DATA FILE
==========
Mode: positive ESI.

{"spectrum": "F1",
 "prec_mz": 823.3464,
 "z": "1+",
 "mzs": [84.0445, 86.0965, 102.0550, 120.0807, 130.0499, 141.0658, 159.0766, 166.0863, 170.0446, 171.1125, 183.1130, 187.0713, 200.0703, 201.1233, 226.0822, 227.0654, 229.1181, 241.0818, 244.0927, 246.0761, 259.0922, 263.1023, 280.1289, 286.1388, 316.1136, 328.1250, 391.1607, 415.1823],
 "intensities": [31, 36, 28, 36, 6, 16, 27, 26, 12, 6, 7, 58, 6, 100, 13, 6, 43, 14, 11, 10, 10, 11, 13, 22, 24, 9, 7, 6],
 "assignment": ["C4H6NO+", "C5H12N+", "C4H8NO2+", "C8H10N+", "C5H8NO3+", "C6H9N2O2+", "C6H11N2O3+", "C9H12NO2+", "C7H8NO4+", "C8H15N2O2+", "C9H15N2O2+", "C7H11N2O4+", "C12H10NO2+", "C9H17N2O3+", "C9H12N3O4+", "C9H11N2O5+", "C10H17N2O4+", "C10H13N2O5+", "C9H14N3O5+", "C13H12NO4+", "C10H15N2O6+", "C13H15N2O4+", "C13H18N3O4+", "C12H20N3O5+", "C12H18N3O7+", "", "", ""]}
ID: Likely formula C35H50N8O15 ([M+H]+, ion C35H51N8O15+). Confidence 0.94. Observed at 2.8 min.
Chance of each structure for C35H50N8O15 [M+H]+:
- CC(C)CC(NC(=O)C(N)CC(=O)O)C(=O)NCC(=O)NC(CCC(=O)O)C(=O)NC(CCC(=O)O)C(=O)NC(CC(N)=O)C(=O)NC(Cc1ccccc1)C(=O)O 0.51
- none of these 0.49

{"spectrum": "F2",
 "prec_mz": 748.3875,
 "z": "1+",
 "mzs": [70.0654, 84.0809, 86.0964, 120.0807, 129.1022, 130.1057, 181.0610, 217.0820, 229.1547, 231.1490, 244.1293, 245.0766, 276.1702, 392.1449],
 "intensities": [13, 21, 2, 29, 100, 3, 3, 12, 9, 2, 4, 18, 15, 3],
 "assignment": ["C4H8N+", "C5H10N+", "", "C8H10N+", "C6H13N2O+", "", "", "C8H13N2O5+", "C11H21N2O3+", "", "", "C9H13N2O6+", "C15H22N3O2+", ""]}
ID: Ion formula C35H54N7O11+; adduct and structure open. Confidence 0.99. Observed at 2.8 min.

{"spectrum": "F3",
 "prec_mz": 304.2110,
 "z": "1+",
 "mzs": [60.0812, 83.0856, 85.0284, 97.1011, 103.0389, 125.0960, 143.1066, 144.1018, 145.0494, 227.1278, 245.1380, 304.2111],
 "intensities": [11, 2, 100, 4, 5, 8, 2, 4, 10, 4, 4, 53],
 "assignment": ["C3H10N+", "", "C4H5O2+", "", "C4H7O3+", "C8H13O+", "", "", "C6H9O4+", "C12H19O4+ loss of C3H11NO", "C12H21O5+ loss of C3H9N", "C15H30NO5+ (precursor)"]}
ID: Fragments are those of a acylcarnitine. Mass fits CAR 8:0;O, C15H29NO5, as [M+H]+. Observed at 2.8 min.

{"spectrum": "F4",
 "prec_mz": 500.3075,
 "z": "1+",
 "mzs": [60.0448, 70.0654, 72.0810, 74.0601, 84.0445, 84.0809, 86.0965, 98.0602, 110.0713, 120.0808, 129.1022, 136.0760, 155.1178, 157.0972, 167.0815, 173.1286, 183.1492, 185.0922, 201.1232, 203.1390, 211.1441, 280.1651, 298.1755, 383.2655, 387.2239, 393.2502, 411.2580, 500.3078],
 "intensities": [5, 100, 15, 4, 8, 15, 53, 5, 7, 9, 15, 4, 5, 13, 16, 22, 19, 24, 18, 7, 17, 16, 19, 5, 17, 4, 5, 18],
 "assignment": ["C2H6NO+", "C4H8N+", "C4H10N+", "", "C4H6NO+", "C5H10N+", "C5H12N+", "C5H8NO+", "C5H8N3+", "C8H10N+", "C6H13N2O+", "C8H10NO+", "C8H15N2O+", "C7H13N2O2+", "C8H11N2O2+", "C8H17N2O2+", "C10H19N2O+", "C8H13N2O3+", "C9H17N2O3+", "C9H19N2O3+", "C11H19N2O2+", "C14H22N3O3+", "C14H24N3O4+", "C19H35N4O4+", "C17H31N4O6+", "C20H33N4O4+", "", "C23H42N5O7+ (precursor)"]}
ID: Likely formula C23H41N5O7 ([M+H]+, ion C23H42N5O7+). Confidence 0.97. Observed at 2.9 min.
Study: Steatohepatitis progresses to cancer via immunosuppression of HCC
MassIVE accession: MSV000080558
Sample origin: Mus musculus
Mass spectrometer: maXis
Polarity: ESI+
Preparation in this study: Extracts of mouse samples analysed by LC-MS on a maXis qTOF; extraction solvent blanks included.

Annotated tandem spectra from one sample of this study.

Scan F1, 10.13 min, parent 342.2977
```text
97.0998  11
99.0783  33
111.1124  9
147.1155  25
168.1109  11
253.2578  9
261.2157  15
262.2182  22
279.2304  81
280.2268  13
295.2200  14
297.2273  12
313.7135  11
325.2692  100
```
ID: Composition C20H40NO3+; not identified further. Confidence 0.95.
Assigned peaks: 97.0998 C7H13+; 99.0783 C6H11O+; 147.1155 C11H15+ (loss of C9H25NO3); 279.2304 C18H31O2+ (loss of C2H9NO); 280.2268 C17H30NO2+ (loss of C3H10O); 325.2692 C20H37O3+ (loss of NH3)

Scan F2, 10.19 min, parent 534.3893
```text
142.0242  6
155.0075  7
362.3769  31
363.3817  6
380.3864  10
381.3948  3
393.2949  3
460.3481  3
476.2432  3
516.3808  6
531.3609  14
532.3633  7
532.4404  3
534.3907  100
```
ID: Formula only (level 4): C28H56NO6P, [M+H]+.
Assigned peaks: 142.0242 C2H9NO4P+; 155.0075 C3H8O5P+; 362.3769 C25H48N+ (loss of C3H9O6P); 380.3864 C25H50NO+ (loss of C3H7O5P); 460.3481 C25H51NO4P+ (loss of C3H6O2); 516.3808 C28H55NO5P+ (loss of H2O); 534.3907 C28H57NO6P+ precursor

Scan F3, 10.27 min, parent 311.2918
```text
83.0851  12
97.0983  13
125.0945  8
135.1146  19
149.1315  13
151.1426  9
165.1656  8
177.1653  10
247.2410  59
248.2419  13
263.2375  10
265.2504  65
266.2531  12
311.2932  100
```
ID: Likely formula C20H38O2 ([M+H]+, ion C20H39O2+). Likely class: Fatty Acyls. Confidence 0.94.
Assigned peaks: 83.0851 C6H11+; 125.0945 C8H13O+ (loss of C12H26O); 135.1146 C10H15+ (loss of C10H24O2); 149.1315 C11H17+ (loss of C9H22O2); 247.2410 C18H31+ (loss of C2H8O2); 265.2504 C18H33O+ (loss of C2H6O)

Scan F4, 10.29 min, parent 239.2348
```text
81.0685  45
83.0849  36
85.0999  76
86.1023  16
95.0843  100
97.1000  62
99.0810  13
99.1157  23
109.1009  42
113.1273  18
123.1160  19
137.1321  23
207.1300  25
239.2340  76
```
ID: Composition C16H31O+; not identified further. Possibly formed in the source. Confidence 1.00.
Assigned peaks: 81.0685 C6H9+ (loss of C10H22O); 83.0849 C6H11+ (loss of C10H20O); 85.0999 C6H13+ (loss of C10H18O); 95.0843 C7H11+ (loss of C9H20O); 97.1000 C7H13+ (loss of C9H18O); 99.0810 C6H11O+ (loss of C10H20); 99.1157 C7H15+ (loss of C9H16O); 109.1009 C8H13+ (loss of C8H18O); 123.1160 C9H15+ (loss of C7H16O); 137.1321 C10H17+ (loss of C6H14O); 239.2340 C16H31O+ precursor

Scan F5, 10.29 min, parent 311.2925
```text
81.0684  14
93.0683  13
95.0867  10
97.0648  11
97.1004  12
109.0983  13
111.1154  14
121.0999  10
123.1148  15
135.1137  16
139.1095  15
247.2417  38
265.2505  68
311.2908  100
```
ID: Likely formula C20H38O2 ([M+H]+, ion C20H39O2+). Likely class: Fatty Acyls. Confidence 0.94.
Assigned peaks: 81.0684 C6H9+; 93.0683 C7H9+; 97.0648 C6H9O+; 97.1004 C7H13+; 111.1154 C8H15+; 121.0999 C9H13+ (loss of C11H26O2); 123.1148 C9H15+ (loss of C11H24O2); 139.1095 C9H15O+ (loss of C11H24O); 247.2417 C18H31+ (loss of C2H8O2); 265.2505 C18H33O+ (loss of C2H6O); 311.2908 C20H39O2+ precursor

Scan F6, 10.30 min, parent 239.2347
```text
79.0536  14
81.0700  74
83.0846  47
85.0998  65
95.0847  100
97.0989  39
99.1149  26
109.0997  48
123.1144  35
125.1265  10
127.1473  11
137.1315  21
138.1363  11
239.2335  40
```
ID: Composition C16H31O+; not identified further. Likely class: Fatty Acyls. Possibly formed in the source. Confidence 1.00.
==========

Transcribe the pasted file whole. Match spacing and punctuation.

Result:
Mode: positive ESI.

{"spectrum": "F1",
 "prec_mz": 823.3464,
 "z": "1+",
 "mzs": [84.0445, 86.0965, 102.0550, 120.0807, 130.0499, 141.0658, 159.0766, 166.0863, 170.0446, 171.1125, 183.1130, 187.0713, 200.0703, 201.1233, 226.0822, 227.0654, 229.1181, 241.0818, 244.0927, 246.0761, 259.0922, 263.1023, 280.1289, 286.1388, 316.1136, 328.1250, 391.1607, 415.1823],
 "intensities": [31, 36, 28, 36, 6, 16, 27, 26, 12, 6, 7, 58, 6, 100, 13, 6, 43, 14, 11, 10, 10, 11, 13, 22, 24, 9, 7, 6],
 "assignment": ["C4H6NO+", "C5H12N+", "C4H8NO2+", "C8H10N+", "C5H8NO3+", "C6H9N2O2+", "C6H11N2O3+", "C9H12NO2+", "C7H8NO4+", "C8H15N2O2+", "C9H15N2O2+", "C7H11N2O4+", "C12H10NO2+", "C9H17N2O3+", "C9H12N3O4+", "C9H11N2O5+", "C10H17N2O4+", "C10H13N2O5+", "C9H14N3O5+", "C13H12NO4+", "C10H15N2O6+", "C13H15N2O4+", "C13H18N3O4+", "C12H20N3O5+", "C12H18N3O7+", "", "", ""]}
ID: Likely formula C35H50N8O15 ([M+H]+, ion C35H51N8O15+). Confidence 0.94. Observed at 2.8 min.
Chance of each structure for C35H50N8O15 [M+H]+:
- CC(C)CC(NC(=O)C(N)CC(=O)O)C(=O)NCC(=O)NC(CCC(=O)O)C(=O)NC(CCC(=O)O)C(=O)NC(CC(N)=O)C(=O)NC(Cc1ccccc1)C(=O)O 0.51
- none of these 0.49

{"spectrum": "F2",
 "prec_mz": 748.3875,
 "z": "1+",
 "mzs": [70.0654, 84.0809, 86.0964, 120.0807, 129.1022, 130.1057, 181.0610, 217.0820, 229.1547, 231.1490, 244.1293, 245.0766, 276.1702, 392.1449],
 "intensities": [13, 21, 2, 29, 100, 3, 3, 12, 9, 2, 4, 18, 15, 3],
 "assignment": ["C4H8N+", "C5H10N+", "", "C8H10N+", "C6H13N2O+", "", "", "C8H13N2O5+", "C11H21N2O3+", "", "", "C9H13N2O6+", "C15H22N3O2+", ""]}
ID: Ion formula C35H54N7O11+; adduct and structure open. Confidence 0.99. Observed at 2.8 min.

{"spectrum": "F3",
 "prec_mz": 304.2110,
 "z": "1+",
 "mzs": [60.0812, 83.0856, 85.0284, 97.1011, 103.0389, 125.0960, 143.1066, 144.1018, 145.0494, 227.1278, 245.1380, 304.2111],
 "intensities": [11, 2, 100, 4, 5, 8, 2, 4, 10, 4, 4, 53],
 "assignment": ["C3H10N+", "", "C4H5O2+", "", "C4H7O3+", "C8H13O+", "", "", "C6H9O4+", "C12H19O4+ loss of C3H11NO", "C12H21O5+ loss of C3H9N", "C15H30NO5+ (precursor)"]}
ID: Fragments are those of a acylcarnitine. Mass fits CAR 8:0;O, C15H29NO5, as [M+H]+. Observed at 2.8 min.

{"spectrum": "F4",
 "prec_mz": 500.3075,
 "z": "1+",
 "mzs": [60.0448, 70.0654, 72.0810, 74.0601, 84.0445, 84.0809, 86.0965, 98.0602, 110.0713, 120.0808, 129.1022, 136.0760, 155.1178, 157.0972, 167.0815, 173.1286, 183.1492, 185.0922, 201.1232, 203.1390, 211.1441, 280.1651, 298.1755, 383.2655, 387.2239, 393.2502, 411.2580, 500.3078],
 "intensities": [5, 100, 15, 4, 8, 15, 53, 5, 7, 9, 15, 4, 5, 13, 16, 22, 19, 24, 18, 7, 17, 16, 19, 5, 17, 4, 5, 18],
 "assignment": ["C2H6NO+", "C4H8N+", "C4H10N+", "", "C4H6NO+", "C5H10N+", "C5H12N+", "C5H8NO+", "C5H8N3+", "C8H10N+", "C6H13N2O+", "C8H10NO+", "C8H15N2O+", "C7H13N2O2+", "C8H11N2O2+", "C8H17N2O2+", "C10H19N2O+", "C8H13N2O3+", "C9H17N2O3+", "C9H19N2O3+", "C11H19N2O2+", "C14H22N3O3+", "C14H24N3O4+", "C19H35N4O4+", "C17H31N4O6+", "C20H33N4O4+", "", "C23H42N5O7+ (precursor)"]}
ID: Likely formula C23H41N5O7 ([M+H]+, ion C23H42N5O7+). Confidence 0.97. Observed at 2.9 min.
Study: Steatohepatitis progresses to cancer via immunosuppression of HCC
MassIVE accession: MSV000080558
Sample origin: Mus musculus
Mass spectrometer: maXis
Polarity: ESI+
Preparation in this study: Extracts of mouse samples analysed by LC-MS on a maXis qTOF; extraction solvent blanks included.

Annotated tandem spectra from one sample of this study.

Scan F1, 10.13 min, parent 342.2977
```text
97.0998  11
99.0783  33
111.1124  9
147.1155  25
168.1109  11
253.2578  9
261.2157  15
262.2182  22
279.2304  81
280.2268  13
295.2200  14
297.2273  12
313.7135  11
325.2692  100
```
ID: Composition C20H40NO3+; not identified further. Confidence 0.95.
Assigned peaks: 97.0998 C7H13+; 99.0783 C6H11O+; 147.1155 C11H15+ (loss of C9H25NO3); 279.2304 C18H31O2+ (loss of C2H9NO); 280.2268 C17H30NO2+ (loss of C3H10O); 325.2692 C20H37O3+ (loss of NH3)

Scan F2, 10.19 min, parent 534.3893
```text
142.0242  6
155.0075  7
362.3769  31
363.3817  6
380.3864  10
381.3948  3
393.2949  3
460.3481  3
476.2432  3
516.3808  6
531.3609  14
532.3633  7
532.4404  3
534.3907  100
```
ID: Formula only (level 4): C28H56NO6P, [M+H]+.
Assigned peaks: 142.0242 C2H9NO4P+; 155.0075 C3H8O5P+; 362.3769 C25H48N+ (loss of C3H9O6P); 380.3864 C25H50NO+ (loss of C3H7O5P); 460.3481 C25H51NO4P+ (loss of C3H6O2); 516.3808 C28H55NO5P+ (loss of H2O); 534.3907 C28H57NO6P+ precursor

Scan F3, 10.27 min, parent 311.2918
```text
83.0851  12
97.0983  13
125.0945  8
135.1146  19
149.1315  13
151.1426  9
165.1656  8
177.1653  10
247.2410  59
248.2419  13
263.2375  10
265.2504  65
266.2531  12
311.2932  100
```
ID: Likely formula C20H38O2 ([M+H]+, ion C20H39O2+). Likely class: Fatty Acyls. Confidence 0.94.
Assigned peaks: 83.0851 C6H11+; 125.0945 C8H13O+ (loss of C12H26O); 135.1146 C10H15+ (loss of C10H24O2); 149.1315 C11H17+ (loss of C9H22O2); 247.2410 C18H31+ (loss of C2H8O2); 265.2504 C18H33O+ (loss of C2H6O)

Scan F4, 10.29 min, parent 239.2348
```text
81.0685  45
83.0849  36
85.0999  76
86.1023  16
95.0843  100
97.1000  62
99.0810  13
99.1157  23
109.1009  42
113.1273  18
123.1160  19
137.1321  23
207.1300  25
239.2340  76
```
ID: Composition C16H31O+; not identified further. Possibly formed in the source. Confidence 1.00.
Assigned peaks: 81.0685 C6H9+ (loss of C10H22O); 83.0849 C6H11+ (loss of C10H20O); 85.0999 C6H13+ (loss of C10H18O); 95.0843 C7H11+ (loss of C9H20O); 97.1000 C7H13+ (loss of C9H18O); 99.0810 C6H11O+ (loss of C10H20); 99.1157 C7H15+ (loss of C9H16O); 109.1009 C8H13+ (loss of C8H18O); 123.1160 C9H15+ (loss of C7H16O); 137.1321 C10H17+ (loss of C6H14O); 239.2340 C16H31O+ precursor

Scan F5, 10.29 min, parent 311.2925
```text
81.0684  14
93.0683  13
95.0867  10
97.0648  11
97.1004  12
109.0983  13
111.1154  14
121.0999  10
123.1148  15
135.1137  16
139.1095  15
247.2417  38
265.2505  68
311.2908  100
```
ID: Likely formula C20H38O2 ([M+H]+, ion C20H39O2+). Likely class: Fatty Acyls. Confidence 0.94.
Assigned peaks: 81.0684 C6H9+; 93.0683 C7H9+; 97.0648 C6H9O+; 97.1004 C7H13+; 111.1154 C8H15+; 121.0999 C9H13+ (loss of C11H26O2); 123.1148 C9H15+ (loss of C11H24O2); 139.1095 C9H15O+ (loss of C11H24O); 247.2417 C18H31+ (loss of C2H8O2); 265.2505 C18H33O+ (loss of C2H6O); 311.2908 C20H39O2+ precursor

Scan F6, 10.30 min, parent 239.2347
```text
79.0536  14
81.0700  74
83.0846  47
85.0998  65
95.0847  100
97.0989  39
99.1149  26
109.0997  48
123.1144  35
125.1265  10
127.1473  11
137.1315  21
138.1363  11
239.2335  40
```
ID: Composition C16H31O+; not identified further. Likely class: Fatty Acyls. Possibly formed in the source. Confidence 1.00.